Centuries later, Corinth was again laid waste by the invading Goths around AD 395, and by an earthquake in AD 521.
Reminders of what Old Corinth was like can be seen in its ruins. Only traces of the marketplace, fountains, the temple of Apollo, and a Roman amphitheater can now be found. 
The Apostle Paul and the Church of Corinth
His Initial Visit
When the Apostle Paul was led to found the Church of Corinth in AD 52, the city was under Roman rule and steeped in the traditional Hellenism of the past. It was also, as mentioned earlier, a very diverse community of Italians, Greeks, Jews, etc. - slaves and free men.(Also see )
Acts 18:1-5 provides information concerning Paul's initial visit to Corinth. Here, it reads:
- "1 After this, Paul left Athens and went to Corinth. 2 There he met a Jew named Aquila, a native of Pontus, who had recently come from Italy with his wife Priscilla, because Claudius had ordered all Jews to leave Rome. Paul went to see them, 3 and because he was a tentmaker as they were, he stayed and worked with them. 4 Every Sabbath he reasoned in the synagogue, trying to persuade Jews and Greeks. 5 When Silas and Timothy came from Macedonia, Paul devoted himself exclusively to preaching, testifying to the Jews that Jesus was the Christ." 
We learn from scripture that the Jews opposed Paul and became abusive to him. As a result, he went to the Gentiles [See Acts 18:6].
The supporting verse in Acts 18:9-10 says:
- "7Then Paul left the synagogue and went next door to the house of Titius Justus, a worshiper of God. 8 Crispus, the synagogue ruler, and his entire household believed in the Lord; and many of the Corinthians who heard him believed and were baptized" (Acts 18:7-8).
The Lord, in response to Paul's abuse, came to him and comforted him, saying, "Do not be afraid; keep on speaking, do not be silent. 10 For I am with you, and no one is going to attack and harm you, because I have many people in this city" (Acts 18:9-10). 
We learn further from scripture that the Apostle resided in Corinth for eighteen months teaching them the word of God. Here he first became acquainted with Aquila and Priscilla, devoted Christians who were close to the Apostle. They and the Apostle Paul shared in the job of tent-making.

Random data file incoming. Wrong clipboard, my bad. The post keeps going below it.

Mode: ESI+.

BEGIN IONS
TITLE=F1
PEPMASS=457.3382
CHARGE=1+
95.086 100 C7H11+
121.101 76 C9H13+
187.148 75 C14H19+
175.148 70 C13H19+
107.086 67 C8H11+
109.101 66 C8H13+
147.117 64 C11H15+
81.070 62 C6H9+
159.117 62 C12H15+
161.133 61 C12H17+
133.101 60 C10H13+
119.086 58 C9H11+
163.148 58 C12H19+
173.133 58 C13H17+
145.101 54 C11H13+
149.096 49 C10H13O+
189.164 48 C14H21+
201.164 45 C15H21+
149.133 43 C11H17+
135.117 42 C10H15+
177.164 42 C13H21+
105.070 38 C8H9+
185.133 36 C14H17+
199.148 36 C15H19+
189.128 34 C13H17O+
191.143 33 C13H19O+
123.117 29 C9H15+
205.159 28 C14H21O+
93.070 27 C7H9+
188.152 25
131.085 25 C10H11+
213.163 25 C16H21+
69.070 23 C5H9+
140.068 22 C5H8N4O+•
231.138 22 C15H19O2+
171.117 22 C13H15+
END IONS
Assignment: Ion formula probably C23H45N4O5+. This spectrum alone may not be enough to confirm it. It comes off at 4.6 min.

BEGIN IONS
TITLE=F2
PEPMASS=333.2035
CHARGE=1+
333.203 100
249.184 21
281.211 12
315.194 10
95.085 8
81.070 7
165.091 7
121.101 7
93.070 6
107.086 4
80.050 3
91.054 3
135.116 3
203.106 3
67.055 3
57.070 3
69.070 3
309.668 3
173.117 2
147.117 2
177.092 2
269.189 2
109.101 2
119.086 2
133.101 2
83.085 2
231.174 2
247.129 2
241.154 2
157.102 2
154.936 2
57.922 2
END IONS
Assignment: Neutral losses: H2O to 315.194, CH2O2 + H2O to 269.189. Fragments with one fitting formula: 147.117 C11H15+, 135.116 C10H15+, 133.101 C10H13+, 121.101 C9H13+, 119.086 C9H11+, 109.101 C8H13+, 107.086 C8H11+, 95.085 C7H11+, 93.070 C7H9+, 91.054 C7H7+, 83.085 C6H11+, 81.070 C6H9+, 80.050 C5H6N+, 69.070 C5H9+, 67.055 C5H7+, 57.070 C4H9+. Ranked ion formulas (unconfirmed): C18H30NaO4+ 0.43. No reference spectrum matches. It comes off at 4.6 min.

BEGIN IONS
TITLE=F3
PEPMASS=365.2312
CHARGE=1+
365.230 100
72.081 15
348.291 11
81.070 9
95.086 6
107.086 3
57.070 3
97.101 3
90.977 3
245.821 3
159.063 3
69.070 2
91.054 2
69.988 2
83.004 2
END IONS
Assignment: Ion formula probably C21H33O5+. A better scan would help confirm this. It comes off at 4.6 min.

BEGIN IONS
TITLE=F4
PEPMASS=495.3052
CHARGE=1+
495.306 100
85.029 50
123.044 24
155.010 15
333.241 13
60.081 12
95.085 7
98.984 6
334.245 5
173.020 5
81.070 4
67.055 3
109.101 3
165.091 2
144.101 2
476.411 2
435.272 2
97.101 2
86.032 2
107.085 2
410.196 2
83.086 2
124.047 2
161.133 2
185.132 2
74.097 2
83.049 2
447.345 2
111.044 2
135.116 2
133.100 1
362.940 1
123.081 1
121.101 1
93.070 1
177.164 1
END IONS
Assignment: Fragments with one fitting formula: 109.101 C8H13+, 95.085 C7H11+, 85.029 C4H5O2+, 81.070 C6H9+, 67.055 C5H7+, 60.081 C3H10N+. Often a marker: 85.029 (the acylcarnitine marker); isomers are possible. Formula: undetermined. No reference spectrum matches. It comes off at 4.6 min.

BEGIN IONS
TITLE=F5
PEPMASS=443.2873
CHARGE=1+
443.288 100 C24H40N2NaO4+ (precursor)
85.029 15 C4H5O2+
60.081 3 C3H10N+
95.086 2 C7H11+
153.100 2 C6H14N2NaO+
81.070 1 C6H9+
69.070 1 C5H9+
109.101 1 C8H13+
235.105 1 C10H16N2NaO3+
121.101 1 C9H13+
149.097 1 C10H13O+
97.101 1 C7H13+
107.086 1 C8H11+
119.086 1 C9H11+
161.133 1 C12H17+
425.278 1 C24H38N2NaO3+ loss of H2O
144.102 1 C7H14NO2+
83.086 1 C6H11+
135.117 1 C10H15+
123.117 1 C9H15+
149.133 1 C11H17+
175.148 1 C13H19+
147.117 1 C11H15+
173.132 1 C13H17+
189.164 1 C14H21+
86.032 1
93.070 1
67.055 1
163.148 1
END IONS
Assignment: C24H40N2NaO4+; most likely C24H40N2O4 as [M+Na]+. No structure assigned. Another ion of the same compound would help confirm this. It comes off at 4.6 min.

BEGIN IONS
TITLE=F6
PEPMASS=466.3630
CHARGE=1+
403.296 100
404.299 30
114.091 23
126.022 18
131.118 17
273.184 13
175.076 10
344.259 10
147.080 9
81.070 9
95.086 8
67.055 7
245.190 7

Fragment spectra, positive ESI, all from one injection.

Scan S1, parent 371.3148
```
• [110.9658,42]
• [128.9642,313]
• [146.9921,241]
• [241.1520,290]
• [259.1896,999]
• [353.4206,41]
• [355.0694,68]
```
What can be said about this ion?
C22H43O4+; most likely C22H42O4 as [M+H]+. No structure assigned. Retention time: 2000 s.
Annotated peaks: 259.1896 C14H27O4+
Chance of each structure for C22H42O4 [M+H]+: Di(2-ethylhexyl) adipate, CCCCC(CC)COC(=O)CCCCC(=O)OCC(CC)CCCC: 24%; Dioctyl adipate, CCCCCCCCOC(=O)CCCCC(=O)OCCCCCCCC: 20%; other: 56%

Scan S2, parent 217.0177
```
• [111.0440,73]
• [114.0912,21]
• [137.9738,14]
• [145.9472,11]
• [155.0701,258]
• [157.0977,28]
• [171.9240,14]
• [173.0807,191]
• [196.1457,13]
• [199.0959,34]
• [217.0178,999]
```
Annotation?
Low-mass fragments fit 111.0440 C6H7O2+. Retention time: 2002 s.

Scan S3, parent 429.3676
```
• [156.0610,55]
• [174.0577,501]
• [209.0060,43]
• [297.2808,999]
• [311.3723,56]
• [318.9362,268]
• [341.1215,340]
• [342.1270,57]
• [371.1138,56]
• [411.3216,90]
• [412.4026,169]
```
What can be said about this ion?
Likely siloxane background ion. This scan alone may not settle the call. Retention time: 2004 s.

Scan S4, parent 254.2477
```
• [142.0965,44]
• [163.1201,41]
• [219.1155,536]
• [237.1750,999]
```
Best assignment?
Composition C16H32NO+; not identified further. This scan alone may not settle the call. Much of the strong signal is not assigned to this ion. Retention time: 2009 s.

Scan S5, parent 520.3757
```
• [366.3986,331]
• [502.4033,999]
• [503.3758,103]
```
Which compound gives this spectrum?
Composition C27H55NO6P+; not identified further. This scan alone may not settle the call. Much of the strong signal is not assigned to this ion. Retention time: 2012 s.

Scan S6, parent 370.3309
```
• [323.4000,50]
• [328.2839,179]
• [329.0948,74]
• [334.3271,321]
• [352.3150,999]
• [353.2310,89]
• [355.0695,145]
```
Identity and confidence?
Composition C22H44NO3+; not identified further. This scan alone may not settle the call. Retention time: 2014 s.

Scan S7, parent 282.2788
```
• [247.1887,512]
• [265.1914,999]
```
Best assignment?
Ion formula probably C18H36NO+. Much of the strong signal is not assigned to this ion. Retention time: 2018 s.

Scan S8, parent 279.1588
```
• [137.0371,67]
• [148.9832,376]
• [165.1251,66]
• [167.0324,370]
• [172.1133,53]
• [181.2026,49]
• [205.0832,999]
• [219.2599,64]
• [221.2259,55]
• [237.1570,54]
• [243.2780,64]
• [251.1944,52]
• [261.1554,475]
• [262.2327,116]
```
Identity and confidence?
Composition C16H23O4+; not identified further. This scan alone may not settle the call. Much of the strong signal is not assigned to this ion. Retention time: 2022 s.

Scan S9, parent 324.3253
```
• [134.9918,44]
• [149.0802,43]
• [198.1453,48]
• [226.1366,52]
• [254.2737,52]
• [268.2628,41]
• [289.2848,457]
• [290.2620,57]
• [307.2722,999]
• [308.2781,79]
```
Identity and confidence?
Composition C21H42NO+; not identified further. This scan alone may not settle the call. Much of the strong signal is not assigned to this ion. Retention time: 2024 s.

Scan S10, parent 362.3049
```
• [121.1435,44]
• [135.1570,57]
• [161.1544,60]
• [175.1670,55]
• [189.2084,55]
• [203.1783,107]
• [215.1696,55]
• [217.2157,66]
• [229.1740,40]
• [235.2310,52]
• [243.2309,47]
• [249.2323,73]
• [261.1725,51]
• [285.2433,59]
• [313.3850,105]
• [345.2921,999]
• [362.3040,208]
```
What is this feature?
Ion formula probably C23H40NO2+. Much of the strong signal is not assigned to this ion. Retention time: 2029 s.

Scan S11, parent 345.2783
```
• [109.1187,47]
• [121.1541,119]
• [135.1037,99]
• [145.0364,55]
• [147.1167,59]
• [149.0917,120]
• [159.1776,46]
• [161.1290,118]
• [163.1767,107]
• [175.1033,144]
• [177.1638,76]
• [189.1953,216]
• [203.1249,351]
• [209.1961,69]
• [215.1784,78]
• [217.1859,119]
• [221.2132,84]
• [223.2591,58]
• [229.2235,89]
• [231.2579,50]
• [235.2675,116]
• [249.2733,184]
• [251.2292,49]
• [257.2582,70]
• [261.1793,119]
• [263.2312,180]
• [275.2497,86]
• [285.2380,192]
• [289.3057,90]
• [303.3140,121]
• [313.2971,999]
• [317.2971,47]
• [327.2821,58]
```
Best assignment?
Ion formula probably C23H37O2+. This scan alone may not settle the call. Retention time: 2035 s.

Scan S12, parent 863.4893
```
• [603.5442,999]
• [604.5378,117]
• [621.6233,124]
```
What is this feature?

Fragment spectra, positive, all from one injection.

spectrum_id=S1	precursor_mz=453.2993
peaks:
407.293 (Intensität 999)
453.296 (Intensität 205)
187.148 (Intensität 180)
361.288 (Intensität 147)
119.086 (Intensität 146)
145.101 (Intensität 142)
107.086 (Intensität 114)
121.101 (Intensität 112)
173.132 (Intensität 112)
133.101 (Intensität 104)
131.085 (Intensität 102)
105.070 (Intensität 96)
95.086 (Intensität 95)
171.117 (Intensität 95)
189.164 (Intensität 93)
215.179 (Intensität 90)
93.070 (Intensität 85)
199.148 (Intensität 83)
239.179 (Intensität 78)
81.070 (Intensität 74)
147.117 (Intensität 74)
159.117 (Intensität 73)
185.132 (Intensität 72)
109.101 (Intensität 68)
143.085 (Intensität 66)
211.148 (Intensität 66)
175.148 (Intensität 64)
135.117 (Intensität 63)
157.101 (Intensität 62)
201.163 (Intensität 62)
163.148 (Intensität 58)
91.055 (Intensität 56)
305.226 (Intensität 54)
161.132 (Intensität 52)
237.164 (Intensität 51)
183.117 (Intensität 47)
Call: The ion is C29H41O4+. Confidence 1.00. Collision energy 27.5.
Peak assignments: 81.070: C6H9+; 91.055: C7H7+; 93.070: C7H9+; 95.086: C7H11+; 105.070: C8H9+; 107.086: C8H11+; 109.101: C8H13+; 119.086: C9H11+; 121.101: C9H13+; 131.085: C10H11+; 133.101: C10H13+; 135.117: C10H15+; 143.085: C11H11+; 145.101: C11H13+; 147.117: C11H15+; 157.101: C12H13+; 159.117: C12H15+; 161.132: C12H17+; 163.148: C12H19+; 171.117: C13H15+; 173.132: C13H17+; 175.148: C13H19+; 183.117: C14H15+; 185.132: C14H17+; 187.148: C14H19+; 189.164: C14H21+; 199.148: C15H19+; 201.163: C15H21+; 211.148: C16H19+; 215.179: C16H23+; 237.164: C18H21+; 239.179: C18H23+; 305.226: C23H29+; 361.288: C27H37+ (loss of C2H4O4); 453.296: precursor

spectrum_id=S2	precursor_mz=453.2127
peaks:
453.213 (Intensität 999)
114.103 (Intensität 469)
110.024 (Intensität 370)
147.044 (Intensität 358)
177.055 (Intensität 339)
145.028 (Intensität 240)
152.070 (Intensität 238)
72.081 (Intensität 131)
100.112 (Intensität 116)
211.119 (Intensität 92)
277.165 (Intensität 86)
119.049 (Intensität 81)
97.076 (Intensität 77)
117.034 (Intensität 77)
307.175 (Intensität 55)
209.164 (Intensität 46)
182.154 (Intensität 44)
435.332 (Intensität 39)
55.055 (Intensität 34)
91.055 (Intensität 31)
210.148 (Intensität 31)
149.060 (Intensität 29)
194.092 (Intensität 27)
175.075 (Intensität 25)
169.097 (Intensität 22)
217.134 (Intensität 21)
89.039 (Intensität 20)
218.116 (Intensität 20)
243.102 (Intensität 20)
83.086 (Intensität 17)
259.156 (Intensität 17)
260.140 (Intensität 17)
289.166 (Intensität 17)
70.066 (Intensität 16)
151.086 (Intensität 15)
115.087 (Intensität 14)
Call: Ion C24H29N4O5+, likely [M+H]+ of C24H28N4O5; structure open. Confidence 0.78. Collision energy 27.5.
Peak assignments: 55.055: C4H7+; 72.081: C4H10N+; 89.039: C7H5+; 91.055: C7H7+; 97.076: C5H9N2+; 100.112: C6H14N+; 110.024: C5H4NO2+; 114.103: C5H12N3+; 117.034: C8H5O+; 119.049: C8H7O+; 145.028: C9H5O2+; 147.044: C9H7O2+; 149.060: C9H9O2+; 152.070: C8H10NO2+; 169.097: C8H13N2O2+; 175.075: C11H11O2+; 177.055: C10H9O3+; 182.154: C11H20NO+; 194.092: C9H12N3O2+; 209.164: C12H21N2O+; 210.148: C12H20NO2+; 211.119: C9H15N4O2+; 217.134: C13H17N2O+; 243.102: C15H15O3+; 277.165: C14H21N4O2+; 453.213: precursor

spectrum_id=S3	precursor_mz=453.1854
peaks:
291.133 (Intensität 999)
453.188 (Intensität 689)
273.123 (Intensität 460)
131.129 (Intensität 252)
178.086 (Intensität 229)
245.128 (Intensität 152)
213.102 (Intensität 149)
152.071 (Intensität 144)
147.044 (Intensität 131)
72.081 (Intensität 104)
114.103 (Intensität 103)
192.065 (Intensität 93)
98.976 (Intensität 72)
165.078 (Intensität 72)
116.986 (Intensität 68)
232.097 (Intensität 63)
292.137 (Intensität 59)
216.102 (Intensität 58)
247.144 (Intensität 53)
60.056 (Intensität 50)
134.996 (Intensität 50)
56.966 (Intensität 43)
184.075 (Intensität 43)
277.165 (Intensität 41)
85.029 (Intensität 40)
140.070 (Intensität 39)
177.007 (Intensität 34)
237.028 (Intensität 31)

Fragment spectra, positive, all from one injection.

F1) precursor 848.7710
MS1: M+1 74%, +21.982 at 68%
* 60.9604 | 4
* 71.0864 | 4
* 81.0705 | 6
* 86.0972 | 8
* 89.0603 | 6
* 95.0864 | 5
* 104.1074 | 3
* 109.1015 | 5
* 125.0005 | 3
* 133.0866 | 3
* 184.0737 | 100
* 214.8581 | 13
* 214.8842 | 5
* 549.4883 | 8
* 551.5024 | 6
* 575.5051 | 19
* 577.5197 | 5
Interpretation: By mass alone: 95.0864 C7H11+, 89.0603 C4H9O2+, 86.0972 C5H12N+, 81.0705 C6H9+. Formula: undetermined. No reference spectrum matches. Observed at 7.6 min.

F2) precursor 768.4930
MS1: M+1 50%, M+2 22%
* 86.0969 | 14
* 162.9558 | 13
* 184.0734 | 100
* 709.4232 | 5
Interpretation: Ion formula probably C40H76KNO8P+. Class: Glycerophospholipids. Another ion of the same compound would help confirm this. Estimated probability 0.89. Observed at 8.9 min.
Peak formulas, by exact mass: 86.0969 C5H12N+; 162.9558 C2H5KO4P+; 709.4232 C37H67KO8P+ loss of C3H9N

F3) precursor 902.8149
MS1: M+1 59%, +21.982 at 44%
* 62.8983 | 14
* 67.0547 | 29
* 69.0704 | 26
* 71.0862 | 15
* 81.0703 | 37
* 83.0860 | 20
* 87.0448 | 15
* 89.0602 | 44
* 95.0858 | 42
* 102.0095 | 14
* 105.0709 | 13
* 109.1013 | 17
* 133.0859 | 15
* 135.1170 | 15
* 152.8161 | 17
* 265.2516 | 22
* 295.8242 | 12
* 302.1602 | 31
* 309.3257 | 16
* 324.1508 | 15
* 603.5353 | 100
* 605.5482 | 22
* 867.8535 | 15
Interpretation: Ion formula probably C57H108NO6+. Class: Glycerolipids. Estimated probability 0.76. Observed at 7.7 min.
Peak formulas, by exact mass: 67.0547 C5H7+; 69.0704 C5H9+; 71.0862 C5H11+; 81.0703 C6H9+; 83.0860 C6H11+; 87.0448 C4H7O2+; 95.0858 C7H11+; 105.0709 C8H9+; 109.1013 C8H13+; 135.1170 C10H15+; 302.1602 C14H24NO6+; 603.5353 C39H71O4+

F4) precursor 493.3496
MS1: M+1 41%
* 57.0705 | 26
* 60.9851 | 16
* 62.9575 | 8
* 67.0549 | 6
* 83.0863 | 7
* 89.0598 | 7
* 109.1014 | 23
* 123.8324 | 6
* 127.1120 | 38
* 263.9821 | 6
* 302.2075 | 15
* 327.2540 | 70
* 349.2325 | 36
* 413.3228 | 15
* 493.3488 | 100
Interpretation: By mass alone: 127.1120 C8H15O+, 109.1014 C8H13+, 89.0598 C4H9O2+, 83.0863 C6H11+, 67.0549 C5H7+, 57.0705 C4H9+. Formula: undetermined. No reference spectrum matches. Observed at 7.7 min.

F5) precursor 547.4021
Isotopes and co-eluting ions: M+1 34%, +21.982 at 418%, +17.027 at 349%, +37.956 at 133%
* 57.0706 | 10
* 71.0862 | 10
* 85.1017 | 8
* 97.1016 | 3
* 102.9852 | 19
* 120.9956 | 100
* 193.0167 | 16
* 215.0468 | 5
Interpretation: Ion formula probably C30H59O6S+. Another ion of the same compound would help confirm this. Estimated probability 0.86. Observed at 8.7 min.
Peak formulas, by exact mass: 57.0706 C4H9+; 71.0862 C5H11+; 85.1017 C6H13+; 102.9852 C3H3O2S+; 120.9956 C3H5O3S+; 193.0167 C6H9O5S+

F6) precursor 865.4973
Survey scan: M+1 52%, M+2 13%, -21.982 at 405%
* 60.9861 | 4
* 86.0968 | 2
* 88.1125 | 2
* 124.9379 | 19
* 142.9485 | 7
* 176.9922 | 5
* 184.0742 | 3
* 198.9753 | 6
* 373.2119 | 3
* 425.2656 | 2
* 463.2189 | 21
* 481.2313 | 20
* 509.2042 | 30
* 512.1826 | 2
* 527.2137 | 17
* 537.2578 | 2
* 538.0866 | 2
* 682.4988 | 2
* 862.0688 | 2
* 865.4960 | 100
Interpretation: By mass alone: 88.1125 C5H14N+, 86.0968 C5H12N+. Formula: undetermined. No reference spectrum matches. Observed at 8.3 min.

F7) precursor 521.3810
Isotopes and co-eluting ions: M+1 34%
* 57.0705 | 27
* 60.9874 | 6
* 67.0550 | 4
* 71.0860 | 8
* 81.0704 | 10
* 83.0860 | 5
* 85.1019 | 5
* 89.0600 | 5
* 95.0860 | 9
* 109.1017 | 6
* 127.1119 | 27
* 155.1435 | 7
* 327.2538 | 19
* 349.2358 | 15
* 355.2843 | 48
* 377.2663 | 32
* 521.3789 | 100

The Church's Transgressions
The Church of Corinth, needless to say, was negatively impacted by the corrupt religious and sexual practices going on around them. Although gifted and blessed in many ways by God and Christ, , some of the brothers and sisters had still succumbed to these evil influences. The church was found to be engaging in practices that were contrary to the teaching of Jesus Christ, and some were even distorting His message about the resurrection from the dead. This matter was reported to Paul by concerned brethren from the Church. Paul responded to this problem mainly through his epistles, making it is heart-felt objective to get the church back on the right footing with the Lord.
Paul's Message to the Corinthian Church
Paul's reaction to the transgressions at the church was swift and earnest. After informing the parishioners how they had been enriched by Christ, he offered sound advice on Christian doctrine and church discipline. He also gave them encouragement.
In his first epistle to the Corinthians [1 Corinthians], he addressed the immediate problems at hand. From the testimonies of others, Paul learned that there were moral irregularities, (chs. 5–6), incest, believers taking other believers to the pagan courts to seek justice, members eating foods sacrificed to idols, women refusing to cover the head in worship when in the company of men; parishioners abusing the Lord's Supper by refusing to eat or share meals with others, divisions in the church, disbelief by some in the resurrection of the dead and the questioning by them on how are the dead raised.